ICAC seeks frozen millions of dead corrupt officer
Graft-busters will seek to reclaim millions of dollars in assets of one of the most notorious police officers in Hong Kong's history, after he died and was buried this week in Canada.
Lui Lok, dubbed the 'HK$500 Million Sergeant', was one of the 'Four Great Sergeants' who ruled during the 1960s and early 1970s and who fled as the government prepared to set up the Independent Commission Against Corruption.
It was not clear when or where Lui, who was 90, died.
Media reports in Canada said it was in Vancouver.
About 80 family members and friends gathered at Forest Lawn cemetery in Burnaby, British Columbia, for a Taoist funeral on Thursday.
Two other members of the corrupt quartet are also known to have died - Nan Kong, in Thailand in 1989, and Hon Sum, in Taiwan in 1999.
There were rumours that the fourth, Ngan Hung, died in 2008 but this has not been confirmed.
Lui joined the Royal Hong Kong Police Force in 1940 and was promoted to staff sergeant in the New Territories in 1956. In those days it was a powerful rank that enabled him to receive bribes from drug dealers, gambling dens and vice operators.
The four sergeants divided Hong Kong among them, extracting bribes known as 'tea money', 'black money' and 'hell money', a practice the public accepted with resignation as a necessary part of life.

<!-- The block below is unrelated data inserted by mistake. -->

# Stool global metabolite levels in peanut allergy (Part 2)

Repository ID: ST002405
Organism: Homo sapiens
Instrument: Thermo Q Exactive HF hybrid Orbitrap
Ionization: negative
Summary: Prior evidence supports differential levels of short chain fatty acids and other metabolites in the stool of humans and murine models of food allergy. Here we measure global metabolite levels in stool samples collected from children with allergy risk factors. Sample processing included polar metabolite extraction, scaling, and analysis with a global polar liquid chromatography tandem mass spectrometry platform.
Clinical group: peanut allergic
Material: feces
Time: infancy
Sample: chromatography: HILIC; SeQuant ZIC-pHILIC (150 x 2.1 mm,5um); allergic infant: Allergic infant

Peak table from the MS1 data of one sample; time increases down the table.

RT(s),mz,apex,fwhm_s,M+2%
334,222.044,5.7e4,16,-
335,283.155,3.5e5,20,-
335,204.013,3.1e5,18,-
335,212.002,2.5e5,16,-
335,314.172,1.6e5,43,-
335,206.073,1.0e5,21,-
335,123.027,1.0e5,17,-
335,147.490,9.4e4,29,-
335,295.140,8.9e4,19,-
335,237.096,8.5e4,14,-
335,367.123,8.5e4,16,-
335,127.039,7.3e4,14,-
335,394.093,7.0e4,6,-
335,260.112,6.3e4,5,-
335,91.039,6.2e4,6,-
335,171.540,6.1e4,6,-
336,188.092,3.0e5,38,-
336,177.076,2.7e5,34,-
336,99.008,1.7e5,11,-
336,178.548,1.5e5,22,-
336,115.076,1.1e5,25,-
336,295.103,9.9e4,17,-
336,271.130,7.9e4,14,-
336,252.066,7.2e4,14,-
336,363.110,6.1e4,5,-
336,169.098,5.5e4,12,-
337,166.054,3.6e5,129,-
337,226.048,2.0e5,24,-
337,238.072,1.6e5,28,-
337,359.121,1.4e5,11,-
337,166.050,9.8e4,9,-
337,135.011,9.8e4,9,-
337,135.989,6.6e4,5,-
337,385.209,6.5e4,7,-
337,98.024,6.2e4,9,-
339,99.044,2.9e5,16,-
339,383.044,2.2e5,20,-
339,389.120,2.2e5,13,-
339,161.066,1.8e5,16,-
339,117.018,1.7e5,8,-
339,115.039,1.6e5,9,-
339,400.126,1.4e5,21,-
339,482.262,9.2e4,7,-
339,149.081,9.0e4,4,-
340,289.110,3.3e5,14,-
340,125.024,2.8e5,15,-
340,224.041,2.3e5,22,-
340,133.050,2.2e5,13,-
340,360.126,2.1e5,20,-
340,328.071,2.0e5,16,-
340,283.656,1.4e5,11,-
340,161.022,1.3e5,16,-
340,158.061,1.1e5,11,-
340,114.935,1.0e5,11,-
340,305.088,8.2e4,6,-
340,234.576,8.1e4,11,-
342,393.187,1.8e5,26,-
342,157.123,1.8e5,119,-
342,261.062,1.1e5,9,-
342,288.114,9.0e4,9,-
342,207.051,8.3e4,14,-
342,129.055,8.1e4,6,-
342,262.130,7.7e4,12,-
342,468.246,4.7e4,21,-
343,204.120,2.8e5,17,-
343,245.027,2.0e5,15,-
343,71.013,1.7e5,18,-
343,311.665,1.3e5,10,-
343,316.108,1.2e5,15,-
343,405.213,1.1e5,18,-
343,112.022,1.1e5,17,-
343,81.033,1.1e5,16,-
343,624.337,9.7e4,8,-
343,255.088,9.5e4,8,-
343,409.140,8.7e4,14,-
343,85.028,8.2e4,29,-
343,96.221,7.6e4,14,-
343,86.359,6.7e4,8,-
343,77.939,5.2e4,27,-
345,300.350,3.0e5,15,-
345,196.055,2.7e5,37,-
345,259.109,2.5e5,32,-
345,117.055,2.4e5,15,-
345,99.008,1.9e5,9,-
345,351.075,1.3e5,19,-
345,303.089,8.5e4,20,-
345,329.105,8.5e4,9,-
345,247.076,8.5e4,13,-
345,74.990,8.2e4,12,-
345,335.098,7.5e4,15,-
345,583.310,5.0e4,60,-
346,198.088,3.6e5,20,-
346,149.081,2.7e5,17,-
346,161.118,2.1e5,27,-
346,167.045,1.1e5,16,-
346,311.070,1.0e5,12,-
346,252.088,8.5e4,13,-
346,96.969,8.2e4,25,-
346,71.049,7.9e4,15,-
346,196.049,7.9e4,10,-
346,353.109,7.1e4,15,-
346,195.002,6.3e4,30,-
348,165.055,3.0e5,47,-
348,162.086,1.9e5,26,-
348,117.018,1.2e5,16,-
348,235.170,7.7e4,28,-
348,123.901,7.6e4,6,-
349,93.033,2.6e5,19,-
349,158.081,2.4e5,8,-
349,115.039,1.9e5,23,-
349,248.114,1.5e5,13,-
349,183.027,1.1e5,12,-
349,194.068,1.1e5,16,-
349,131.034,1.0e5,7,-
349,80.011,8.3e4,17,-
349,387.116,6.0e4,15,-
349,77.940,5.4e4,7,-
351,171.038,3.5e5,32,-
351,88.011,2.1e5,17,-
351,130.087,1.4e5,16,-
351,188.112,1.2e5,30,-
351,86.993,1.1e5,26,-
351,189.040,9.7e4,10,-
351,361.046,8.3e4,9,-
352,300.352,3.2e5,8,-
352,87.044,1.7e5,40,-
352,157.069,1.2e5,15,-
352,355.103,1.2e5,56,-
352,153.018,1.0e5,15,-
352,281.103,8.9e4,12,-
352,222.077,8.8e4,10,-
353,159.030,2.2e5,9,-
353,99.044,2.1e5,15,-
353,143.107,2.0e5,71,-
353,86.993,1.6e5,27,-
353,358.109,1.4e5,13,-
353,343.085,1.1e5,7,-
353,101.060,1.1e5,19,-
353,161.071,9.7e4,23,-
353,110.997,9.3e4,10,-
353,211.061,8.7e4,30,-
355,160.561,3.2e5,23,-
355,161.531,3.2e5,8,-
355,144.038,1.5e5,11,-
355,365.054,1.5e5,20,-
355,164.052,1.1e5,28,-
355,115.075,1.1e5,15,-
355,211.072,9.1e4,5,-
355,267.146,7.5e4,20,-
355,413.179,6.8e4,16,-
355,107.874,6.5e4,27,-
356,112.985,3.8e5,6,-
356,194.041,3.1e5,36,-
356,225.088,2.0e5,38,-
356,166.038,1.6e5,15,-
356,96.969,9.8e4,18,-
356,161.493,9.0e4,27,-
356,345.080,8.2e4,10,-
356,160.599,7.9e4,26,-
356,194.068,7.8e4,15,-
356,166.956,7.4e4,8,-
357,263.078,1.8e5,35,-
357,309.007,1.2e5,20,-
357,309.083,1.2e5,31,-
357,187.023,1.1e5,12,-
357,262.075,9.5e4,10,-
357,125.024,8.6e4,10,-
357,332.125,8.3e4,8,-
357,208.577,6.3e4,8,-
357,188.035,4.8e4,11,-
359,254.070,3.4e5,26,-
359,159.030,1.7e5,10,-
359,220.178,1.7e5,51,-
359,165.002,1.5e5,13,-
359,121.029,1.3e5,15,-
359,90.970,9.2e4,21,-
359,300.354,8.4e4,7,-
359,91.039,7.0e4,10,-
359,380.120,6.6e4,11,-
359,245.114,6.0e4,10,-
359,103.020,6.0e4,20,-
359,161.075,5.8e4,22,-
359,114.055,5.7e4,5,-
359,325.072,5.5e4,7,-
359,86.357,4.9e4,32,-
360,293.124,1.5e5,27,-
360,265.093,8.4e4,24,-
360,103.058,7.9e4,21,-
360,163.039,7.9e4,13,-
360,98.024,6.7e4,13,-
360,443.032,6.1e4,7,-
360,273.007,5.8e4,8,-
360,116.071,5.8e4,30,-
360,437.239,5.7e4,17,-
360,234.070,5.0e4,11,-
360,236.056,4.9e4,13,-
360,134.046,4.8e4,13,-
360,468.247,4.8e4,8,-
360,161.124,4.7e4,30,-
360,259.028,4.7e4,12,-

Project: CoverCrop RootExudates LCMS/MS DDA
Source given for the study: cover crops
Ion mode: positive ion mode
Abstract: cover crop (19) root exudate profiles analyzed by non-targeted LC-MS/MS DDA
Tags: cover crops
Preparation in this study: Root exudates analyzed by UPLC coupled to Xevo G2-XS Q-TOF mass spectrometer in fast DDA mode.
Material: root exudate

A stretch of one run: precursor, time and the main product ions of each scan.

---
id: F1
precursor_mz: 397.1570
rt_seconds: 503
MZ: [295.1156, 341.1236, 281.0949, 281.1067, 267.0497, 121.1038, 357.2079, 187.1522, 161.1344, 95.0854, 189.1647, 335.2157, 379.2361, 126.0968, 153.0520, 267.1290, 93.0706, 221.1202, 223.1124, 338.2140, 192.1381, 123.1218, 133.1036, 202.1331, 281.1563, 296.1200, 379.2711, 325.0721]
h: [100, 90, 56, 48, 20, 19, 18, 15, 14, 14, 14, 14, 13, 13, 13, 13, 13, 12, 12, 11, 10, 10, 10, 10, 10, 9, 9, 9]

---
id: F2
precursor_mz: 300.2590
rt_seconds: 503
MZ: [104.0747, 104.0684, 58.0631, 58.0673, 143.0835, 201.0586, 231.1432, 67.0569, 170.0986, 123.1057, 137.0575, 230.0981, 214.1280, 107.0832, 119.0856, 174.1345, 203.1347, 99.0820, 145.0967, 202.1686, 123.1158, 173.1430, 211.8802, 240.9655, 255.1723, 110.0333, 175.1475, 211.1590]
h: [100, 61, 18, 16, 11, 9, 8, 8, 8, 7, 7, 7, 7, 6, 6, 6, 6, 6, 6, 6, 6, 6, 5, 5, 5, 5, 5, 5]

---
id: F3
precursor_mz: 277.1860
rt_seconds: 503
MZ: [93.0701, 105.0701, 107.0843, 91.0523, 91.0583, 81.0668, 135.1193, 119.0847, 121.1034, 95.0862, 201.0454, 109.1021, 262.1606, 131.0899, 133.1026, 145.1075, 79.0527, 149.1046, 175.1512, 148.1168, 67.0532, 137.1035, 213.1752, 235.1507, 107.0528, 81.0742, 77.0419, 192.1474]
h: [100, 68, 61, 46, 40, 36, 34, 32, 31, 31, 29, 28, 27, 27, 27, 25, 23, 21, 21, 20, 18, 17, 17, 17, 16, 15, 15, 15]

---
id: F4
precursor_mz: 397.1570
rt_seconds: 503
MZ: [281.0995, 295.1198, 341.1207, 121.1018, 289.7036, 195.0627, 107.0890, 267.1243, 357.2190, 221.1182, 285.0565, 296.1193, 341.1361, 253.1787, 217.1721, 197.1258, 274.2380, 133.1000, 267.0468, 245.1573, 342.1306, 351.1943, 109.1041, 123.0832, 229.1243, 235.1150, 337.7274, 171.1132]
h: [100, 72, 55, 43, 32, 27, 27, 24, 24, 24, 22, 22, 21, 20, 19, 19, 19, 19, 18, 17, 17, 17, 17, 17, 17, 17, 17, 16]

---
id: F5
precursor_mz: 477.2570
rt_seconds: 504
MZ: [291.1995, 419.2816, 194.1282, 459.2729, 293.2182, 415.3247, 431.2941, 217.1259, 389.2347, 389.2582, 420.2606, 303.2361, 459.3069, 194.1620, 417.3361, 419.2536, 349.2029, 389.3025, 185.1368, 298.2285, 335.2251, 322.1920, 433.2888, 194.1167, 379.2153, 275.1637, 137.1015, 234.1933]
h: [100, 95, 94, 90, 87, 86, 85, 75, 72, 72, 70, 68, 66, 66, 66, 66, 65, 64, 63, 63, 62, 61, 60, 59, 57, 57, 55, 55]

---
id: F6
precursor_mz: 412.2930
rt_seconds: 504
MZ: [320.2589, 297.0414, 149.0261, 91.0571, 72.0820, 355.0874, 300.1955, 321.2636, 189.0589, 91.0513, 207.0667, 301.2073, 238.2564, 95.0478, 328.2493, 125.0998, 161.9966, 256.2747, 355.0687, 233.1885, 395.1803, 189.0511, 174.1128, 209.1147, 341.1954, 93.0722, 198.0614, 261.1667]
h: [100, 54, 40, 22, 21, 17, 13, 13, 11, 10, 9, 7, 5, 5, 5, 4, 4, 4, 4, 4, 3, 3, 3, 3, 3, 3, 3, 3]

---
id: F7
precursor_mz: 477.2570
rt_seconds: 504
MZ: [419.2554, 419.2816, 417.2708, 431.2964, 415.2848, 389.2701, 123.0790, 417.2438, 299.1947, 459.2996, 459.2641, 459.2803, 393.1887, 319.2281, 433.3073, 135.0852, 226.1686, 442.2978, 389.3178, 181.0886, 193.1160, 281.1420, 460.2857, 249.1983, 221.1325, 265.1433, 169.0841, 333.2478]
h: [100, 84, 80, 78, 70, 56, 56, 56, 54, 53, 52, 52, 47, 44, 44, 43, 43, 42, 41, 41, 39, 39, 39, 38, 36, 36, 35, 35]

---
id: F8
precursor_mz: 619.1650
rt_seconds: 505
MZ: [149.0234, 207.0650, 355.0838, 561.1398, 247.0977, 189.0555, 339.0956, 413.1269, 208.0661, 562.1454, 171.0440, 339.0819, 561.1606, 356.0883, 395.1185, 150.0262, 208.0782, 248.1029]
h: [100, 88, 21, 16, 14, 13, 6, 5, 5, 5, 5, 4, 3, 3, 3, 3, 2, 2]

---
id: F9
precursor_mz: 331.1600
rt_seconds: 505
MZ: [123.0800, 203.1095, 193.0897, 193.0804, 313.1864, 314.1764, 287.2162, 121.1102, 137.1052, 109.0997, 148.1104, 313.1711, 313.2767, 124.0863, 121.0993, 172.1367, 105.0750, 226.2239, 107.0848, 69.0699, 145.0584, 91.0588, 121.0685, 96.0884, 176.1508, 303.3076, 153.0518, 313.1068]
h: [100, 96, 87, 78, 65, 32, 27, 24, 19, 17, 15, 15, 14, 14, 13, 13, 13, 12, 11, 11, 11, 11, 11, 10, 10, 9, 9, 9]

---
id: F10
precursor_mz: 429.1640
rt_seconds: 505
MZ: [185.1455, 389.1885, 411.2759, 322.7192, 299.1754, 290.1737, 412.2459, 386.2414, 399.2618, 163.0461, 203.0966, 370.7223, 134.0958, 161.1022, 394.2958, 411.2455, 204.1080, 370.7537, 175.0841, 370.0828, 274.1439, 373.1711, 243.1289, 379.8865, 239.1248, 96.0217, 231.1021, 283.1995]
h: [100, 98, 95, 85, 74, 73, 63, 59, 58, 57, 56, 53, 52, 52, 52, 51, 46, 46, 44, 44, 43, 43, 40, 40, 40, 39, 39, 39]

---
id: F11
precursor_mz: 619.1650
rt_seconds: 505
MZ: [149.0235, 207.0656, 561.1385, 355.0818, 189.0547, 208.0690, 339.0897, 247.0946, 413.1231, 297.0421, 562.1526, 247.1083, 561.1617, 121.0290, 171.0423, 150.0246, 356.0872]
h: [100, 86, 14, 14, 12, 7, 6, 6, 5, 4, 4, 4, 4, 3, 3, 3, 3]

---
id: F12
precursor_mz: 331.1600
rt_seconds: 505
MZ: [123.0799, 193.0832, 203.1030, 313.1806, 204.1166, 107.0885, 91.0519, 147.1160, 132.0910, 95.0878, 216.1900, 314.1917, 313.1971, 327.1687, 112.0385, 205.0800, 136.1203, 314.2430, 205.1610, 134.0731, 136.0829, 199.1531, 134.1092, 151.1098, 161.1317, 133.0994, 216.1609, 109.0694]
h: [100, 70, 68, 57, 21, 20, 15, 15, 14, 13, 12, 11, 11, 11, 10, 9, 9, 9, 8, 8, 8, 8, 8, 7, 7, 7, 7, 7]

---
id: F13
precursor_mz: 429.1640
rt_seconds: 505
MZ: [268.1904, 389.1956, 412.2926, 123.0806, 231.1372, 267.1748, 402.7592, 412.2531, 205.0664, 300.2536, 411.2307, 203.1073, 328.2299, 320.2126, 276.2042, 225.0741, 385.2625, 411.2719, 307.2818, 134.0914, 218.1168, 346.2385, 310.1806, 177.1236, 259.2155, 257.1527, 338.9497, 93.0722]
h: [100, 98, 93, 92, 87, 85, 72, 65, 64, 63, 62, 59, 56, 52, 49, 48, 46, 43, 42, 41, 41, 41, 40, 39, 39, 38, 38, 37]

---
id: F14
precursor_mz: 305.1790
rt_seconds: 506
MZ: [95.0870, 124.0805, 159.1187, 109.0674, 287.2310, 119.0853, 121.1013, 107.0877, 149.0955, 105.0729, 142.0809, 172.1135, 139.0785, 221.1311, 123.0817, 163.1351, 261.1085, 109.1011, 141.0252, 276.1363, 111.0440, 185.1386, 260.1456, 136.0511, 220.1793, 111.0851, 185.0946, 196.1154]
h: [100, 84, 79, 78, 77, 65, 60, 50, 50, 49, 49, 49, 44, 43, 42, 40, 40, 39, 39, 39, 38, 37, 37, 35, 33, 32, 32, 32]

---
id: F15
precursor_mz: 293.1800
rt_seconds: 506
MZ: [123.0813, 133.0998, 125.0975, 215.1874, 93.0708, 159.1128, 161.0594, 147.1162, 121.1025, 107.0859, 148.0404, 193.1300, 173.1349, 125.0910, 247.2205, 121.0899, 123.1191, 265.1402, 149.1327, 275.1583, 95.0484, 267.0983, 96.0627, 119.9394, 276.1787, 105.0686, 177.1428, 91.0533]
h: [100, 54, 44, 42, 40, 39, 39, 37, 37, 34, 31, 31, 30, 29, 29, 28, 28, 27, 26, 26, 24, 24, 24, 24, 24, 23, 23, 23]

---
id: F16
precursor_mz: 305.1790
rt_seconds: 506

But their empire began to crumble in the 1960s as the government started to crack down on corruption - before setting up the ICAC in 1974 - and Liu applied for early retirement in 1968.
'He fled to Taiwan first and then Canada afterwards,' a veteran ICAC official, who had handled Lui's case, said. The agency issued a wanted notice for Lui, who may already have had Taiwanese and Canadian citizenship, in 1976.
But efforts to bring him to justice were thwarted by the lack of an extradition treaty with Taiwan and the fact that the city's extradition treaty with Canada was only for offences common to both jurisdictions. The offence of having assets 'disproportionate to and unable to be explained or accounted for by his official emoluments, awards, or allowance' is not a common one elsewhere.
Millions of Lui's ill-gotten gains were frozen by the ICAC, which will now seek to reclaim them through the courts as it did in the case of Hon after his death.
Some of the assets, worth about HK$10 million, were recovered in a settlement reached with Lui's family in 1986.
The head of the ICAC operation department, Daniel Li Ming-chak, said yesterday the agency would first confirm Lui's death, then have a meeting with the Justice Department about reclaiming the frozen assets.
After Hon's death, the government filed a writ in July 2000 seeking to recover assets from his estate that had been frozen by the ICAC.
This resulted in one of the biggest settlements in the commission's history, with the family agreeing to give up HK$140 million in assets in 2006 in an out-of-court deal.